Ashes scattering special part of Currumbin service
IT'S a tradition that began almost a decade ago when Phil Pauley, a member of our Royal Australian Navy, had his ashes scattered at sea as part of the Currumbin RSL Anzac Day Dawn Service.
Since then, the Ashes to Sea ceremony has continued to grow in reputation as a heartfelt and memorable occasion for local families.
Now, as part of the annual Currumbin RSL Dawn Service, about 20 surf boats from clubs across the Gold Coast head out to sea to spread the ashes of our most recently fallen veterans and relatives.
The boats head to Currumbin Rock where the ashes are scattered. Veterans are there honoured with a remarkable display of 100 oars being lifted into the skies in unison while family members watch from the shoreline.
According to one of the organisers, Mark Owens from the Currumbin Surf Life Saving Club, the burial ashes released at sea is a final and fitting gesture for our veterans.
"It's a very good way for our ex-servicemen and women to be put to rest by their families," he said.
"I know a lot of family members find it quite emotional but they say they couldn't pick a better occasion to scatter the ashes and they know their loved ones would have been happy with their decision."
Mr Owens also acknowledges it can be an emotional time for surf lifesaving crews, some of whom have also lost family to war.
"Our boaties take a photo of the person whose ashes they're spreading, which makes it more personal," he said.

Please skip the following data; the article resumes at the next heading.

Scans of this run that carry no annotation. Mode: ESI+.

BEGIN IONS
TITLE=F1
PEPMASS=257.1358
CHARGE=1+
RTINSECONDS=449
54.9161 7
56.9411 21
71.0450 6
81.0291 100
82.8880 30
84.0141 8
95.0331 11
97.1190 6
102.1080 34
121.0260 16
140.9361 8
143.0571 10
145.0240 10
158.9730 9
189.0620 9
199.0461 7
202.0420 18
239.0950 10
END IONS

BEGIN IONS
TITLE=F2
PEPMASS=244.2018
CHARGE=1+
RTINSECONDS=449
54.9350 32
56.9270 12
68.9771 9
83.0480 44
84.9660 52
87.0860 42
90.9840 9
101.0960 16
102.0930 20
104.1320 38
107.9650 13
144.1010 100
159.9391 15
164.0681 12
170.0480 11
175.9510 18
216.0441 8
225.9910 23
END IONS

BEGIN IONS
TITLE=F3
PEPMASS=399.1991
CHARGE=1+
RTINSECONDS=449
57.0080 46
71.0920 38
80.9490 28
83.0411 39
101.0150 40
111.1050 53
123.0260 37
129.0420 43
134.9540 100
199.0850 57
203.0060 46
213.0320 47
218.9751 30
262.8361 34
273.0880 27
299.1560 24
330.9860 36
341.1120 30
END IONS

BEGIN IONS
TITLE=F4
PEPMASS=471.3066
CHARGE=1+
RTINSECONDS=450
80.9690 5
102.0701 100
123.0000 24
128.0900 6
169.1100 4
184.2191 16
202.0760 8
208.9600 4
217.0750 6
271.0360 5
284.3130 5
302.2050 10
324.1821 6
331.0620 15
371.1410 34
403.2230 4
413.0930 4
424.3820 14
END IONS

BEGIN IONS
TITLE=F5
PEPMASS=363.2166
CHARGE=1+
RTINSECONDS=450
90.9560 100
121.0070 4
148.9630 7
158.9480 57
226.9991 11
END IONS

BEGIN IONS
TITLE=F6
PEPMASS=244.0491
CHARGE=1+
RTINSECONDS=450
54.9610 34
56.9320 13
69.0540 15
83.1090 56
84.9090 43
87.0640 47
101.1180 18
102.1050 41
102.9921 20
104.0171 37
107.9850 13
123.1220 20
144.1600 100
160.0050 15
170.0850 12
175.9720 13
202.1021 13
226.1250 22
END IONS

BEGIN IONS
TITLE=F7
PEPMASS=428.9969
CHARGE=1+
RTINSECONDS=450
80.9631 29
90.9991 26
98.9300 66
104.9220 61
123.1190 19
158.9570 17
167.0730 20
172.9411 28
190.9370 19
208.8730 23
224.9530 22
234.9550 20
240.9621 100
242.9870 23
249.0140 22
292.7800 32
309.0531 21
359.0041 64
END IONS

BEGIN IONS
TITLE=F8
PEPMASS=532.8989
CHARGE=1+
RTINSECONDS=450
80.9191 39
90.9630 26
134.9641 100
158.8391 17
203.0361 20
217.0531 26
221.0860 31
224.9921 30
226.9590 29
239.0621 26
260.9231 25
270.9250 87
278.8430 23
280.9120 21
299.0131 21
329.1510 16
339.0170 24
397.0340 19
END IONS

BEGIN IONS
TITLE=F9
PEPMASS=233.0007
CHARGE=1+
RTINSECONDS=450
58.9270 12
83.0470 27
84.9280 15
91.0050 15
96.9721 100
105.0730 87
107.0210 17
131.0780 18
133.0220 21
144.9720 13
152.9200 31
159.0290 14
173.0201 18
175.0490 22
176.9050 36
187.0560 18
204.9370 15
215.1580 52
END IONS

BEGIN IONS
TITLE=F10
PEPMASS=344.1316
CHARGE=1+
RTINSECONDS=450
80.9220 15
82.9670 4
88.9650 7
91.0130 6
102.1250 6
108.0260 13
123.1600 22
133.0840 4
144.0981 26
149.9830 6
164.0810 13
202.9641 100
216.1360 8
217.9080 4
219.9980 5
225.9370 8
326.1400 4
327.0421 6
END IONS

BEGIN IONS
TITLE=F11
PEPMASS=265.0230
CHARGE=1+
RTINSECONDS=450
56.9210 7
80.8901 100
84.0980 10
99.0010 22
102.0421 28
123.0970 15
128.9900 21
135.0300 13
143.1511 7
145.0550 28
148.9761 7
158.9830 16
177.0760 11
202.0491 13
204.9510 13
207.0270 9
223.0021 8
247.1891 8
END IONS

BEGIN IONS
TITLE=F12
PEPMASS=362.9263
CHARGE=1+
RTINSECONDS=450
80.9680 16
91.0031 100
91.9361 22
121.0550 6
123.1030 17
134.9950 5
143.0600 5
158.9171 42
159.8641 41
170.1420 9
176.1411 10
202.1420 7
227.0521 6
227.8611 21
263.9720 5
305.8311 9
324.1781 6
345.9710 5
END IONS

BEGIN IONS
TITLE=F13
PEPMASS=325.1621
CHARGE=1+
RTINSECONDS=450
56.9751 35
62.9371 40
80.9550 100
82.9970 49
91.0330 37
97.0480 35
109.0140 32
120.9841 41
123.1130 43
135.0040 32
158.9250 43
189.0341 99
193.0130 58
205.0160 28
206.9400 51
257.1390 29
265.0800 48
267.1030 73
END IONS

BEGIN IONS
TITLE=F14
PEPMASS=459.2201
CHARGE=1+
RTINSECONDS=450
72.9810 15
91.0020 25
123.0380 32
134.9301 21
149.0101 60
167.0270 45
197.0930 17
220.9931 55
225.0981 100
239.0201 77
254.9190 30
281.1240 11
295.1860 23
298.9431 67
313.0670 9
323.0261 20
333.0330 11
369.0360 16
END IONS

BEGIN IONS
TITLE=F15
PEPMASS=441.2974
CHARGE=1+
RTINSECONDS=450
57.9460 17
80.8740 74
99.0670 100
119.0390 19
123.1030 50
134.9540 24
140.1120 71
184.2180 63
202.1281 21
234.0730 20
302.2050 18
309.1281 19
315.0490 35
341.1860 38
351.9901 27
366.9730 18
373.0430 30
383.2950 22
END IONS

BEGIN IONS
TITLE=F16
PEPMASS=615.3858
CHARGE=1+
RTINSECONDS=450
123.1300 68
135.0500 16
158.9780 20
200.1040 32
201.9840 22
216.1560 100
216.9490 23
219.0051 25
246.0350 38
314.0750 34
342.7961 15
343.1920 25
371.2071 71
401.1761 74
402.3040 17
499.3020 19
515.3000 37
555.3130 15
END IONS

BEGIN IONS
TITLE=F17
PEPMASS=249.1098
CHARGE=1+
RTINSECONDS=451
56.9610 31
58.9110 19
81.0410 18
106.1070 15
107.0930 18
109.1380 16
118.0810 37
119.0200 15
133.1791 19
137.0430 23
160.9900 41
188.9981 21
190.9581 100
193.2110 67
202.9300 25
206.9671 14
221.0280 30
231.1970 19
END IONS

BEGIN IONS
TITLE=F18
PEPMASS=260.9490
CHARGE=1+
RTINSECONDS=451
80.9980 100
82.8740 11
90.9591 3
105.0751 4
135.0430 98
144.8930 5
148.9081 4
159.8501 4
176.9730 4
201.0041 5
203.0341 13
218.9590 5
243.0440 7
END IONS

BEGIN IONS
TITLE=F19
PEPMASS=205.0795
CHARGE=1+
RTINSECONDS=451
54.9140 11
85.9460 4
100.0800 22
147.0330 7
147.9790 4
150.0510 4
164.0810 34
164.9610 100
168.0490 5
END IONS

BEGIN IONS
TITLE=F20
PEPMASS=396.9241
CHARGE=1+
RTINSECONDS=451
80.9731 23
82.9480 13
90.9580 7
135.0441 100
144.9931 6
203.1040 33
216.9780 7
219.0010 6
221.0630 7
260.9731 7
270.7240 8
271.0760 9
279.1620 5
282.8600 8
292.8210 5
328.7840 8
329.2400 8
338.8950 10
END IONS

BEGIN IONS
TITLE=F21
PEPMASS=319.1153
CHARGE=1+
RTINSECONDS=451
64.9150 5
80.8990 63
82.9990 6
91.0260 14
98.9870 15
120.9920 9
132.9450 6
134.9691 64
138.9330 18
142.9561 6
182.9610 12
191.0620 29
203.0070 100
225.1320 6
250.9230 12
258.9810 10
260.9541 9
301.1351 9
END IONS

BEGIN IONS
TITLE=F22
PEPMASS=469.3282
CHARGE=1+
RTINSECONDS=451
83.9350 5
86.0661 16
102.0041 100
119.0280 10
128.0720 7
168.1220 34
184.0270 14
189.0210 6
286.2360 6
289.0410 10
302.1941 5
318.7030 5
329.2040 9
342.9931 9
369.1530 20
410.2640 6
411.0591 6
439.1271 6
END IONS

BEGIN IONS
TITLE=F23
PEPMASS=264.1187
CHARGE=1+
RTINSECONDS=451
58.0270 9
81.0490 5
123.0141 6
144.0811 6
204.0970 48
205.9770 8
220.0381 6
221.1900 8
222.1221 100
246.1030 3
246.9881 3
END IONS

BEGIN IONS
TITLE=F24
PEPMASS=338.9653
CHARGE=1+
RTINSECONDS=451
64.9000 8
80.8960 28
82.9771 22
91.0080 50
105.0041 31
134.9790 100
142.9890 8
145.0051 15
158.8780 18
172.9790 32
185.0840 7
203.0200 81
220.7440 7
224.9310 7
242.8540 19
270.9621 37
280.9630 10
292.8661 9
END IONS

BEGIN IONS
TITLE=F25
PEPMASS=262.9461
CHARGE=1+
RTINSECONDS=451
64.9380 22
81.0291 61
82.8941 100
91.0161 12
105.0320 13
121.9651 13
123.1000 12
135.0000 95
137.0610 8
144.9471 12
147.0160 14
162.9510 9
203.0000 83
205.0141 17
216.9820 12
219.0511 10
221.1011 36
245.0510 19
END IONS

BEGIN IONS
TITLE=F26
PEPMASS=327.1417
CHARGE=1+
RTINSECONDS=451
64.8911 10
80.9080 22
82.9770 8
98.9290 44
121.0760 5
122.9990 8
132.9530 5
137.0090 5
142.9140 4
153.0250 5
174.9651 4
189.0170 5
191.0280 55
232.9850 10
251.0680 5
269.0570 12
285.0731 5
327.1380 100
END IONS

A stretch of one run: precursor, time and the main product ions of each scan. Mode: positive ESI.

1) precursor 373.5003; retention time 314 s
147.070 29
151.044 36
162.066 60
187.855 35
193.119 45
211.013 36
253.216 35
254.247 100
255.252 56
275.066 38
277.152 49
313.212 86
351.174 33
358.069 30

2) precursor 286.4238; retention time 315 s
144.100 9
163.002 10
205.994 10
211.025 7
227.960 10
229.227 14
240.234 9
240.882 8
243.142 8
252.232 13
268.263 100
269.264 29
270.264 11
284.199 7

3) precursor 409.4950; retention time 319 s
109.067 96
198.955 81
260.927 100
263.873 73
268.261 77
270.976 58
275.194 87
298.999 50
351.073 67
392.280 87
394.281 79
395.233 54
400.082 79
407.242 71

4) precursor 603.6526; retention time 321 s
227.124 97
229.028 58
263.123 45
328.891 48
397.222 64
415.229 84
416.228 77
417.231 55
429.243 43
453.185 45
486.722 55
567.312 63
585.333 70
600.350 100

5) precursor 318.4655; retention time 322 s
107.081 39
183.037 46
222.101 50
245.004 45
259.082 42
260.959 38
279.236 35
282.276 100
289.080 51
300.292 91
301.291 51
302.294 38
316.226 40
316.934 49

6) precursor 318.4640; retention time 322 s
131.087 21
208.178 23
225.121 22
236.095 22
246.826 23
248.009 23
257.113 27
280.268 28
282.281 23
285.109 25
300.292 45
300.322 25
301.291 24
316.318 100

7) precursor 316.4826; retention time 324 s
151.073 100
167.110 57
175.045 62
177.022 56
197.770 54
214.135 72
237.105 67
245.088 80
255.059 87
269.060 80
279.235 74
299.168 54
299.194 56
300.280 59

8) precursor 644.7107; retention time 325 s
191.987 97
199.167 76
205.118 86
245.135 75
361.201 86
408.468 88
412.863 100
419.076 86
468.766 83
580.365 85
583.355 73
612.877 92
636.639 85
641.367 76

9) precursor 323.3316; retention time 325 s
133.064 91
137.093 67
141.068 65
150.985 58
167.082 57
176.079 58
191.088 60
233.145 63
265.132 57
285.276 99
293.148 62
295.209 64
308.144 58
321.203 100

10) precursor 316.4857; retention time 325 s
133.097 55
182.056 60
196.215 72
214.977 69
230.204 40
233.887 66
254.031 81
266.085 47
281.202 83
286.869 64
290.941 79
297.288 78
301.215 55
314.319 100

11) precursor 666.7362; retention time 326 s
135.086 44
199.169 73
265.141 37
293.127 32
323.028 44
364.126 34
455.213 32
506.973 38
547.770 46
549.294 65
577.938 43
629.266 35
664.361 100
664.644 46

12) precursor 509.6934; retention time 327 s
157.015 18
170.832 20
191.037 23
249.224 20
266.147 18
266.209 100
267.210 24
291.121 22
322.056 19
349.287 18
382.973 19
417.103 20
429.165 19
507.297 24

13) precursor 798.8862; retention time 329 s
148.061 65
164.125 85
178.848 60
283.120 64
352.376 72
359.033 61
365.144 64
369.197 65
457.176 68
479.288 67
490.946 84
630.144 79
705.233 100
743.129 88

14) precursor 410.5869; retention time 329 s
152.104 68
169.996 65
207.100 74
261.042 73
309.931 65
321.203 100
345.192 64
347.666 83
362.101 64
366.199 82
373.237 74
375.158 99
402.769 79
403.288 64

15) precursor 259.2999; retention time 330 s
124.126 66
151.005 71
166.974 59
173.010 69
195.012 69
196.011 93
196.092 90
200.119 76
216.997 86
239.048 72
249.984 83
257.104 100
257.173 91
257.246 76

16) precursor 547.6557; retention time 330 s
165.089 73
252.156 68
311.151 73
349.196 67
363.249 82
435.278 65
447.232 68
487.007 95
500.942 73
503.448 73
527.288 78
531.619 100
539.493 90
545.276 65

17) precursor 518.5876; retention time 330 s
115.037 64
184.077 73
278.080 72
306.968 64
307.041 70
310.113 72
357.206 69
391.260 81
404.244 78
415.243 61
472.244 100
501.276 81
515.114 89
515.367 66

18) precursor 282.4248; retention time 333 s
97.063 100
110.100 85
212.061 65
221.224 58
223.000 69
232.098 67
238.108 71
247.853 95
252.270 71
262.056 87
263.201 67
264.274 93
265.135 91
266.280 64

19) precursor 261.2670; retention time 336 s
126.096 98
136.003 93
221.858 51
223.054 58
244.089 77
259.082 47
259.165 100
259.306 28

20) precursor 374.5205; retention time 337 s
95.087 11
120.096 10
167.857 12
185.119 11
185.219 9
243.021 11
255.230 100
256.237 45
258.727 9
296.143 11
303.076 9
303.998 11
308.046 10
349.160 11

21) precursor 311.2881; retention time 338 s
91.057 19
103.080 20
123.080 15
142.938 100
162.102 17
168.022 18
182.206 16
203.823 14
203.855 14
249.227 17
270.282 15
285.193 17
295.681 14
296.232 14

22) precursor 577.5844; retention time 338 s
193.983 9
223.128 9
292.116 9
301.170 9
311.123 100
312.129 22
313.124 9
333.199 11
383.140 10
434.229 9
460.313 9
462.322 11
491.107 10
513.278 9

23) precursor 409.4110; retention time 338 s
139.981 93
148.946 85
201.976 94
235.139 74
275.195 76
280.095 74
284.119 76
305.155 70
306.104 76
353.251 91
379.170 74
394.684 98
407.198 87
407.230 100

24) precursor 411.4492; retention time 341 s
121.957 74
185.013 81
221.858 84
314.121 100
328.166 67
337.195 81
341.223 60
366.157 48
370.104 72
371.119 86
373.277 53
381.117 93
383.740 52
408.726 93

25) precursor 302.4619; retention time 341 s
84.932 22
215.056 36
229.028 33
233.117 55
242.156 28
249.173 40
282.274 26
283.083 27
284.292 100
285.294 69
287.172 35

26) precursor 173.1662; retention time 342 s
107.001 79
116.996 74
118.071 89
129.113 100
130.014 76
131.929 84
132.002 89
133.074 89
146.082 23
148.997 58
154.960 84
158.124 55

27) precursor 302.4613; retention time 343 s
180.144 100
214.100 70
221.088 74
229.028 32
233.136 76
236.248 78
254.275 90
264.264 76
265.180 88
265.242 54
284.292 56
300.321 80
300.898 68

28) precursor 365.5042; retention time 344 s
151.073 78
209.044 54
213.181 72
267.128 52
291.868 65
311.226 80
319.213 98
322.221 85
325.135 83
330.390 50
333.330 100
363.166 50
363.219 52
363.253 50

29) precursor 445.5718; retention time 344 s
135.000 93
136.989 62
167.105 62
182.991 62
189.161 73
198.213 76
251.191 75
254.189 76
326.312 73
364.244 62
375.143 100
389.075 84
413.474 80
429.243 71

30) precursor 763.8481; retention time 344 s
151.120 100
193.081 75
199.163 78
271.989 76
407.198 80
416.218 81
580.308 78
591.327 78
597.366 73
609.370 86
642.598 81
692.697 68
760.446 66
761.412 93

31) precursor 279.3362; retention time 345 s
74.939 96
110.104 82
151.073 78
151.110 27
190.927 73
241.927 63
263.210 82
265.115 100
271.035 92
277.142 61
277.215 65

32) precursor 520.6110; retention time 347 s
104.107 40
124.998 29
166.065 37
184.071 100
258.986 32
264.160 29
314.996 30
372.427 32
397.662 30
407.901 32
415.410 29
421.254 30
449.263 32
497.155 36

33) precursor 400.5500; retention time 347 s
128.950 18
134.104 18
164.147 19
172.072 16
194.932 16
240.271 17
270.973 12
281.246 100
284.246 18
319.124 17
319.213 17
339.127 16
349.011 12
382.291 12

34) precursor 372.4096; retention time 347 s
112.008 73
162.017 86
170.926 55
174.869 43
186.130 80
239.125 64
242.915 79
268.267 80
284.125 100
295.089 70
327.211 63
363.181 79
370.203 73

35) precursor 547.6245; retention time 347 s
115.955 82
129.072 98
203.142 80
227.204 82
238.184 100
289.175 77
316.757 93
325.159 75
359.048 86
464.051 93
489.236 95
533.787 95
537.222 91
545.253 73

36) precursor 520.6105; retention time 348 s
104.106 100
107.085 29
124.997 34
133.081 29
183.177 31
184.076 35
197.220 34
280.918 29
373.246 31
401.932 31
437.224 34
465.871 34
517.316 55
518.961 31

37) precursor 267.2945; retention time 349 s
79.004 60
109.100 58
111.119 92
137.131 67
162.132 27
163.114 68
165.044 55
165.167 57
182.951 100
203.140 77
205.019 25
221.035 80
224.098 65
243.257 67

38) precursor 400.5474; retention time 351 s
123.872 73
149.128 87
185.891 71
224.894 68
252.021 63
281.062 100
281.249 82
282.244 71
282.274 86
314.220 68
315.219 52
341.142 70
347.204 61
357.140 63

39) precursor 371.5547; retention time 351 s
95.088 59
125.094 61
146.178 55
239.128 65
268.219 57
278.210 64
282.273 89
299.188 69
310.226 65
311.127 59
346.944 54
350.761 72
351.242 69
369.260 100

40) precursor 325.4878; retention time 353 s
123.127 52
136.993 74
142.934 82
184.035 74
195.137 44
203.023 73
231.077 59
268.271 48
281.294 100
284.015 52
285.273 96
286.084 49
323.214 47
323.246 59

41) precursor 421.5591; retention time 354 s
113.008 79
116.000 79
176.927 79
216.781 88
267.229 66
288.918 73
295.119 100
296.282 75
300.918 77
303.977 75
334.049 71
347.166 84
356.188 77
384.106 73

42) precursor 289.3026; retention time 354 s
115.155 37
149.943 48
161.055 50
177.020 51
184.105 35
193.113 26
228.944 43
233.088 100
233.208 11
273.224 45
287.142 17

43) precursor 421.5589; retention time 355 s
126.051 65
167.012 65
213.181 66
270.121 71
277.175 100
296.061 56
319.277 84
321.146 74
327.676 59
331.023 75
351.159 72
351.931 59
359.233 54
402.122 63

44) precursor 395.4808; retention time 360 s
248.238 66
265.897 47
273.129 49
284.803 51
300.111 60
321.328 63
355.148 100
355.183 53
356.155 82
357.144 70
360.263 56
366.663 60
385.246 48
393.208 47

"It's such an honour for us to give something back to the veterans who gave so much for us."
This year there will be upwards of 20 people laid to rest including three married couples.
Among them is Bluey, a treasured member of the Currumbin RSL.
Lewis "Bluey" Smith was the last surviving member of the Australian Garrison Artillery group that defeated Japanese naval troops in August 1942 during the battle of Milne Bay - the first of many battles in the Pacific campaign in which allied troops decisively defeated Japanese land forces.
Also honoured will be veteran Doug Martin, a surviving crewman from the HMAS Canberra that was severely damaged off the Solomon Islands in August 1942 in a surprise attack by Japanese naval forces.
Known as the Battle of Savo Island, the HMAS Canberra was hit 24 times in less than two minutes and 84 of Doug's fellow crew were killed.
Surviving the initial attack, Doug followed orders to abandon ship and the Canberra was sunk the next day by a torpedo from a US destroyer.
The Ashes to Sea ceremony will occur during the Currumbin RSL Dawn Service on Anzac Day, April 25, at Elephant Rock, Currumbin.
For more information go to www.australiaremembers.com.au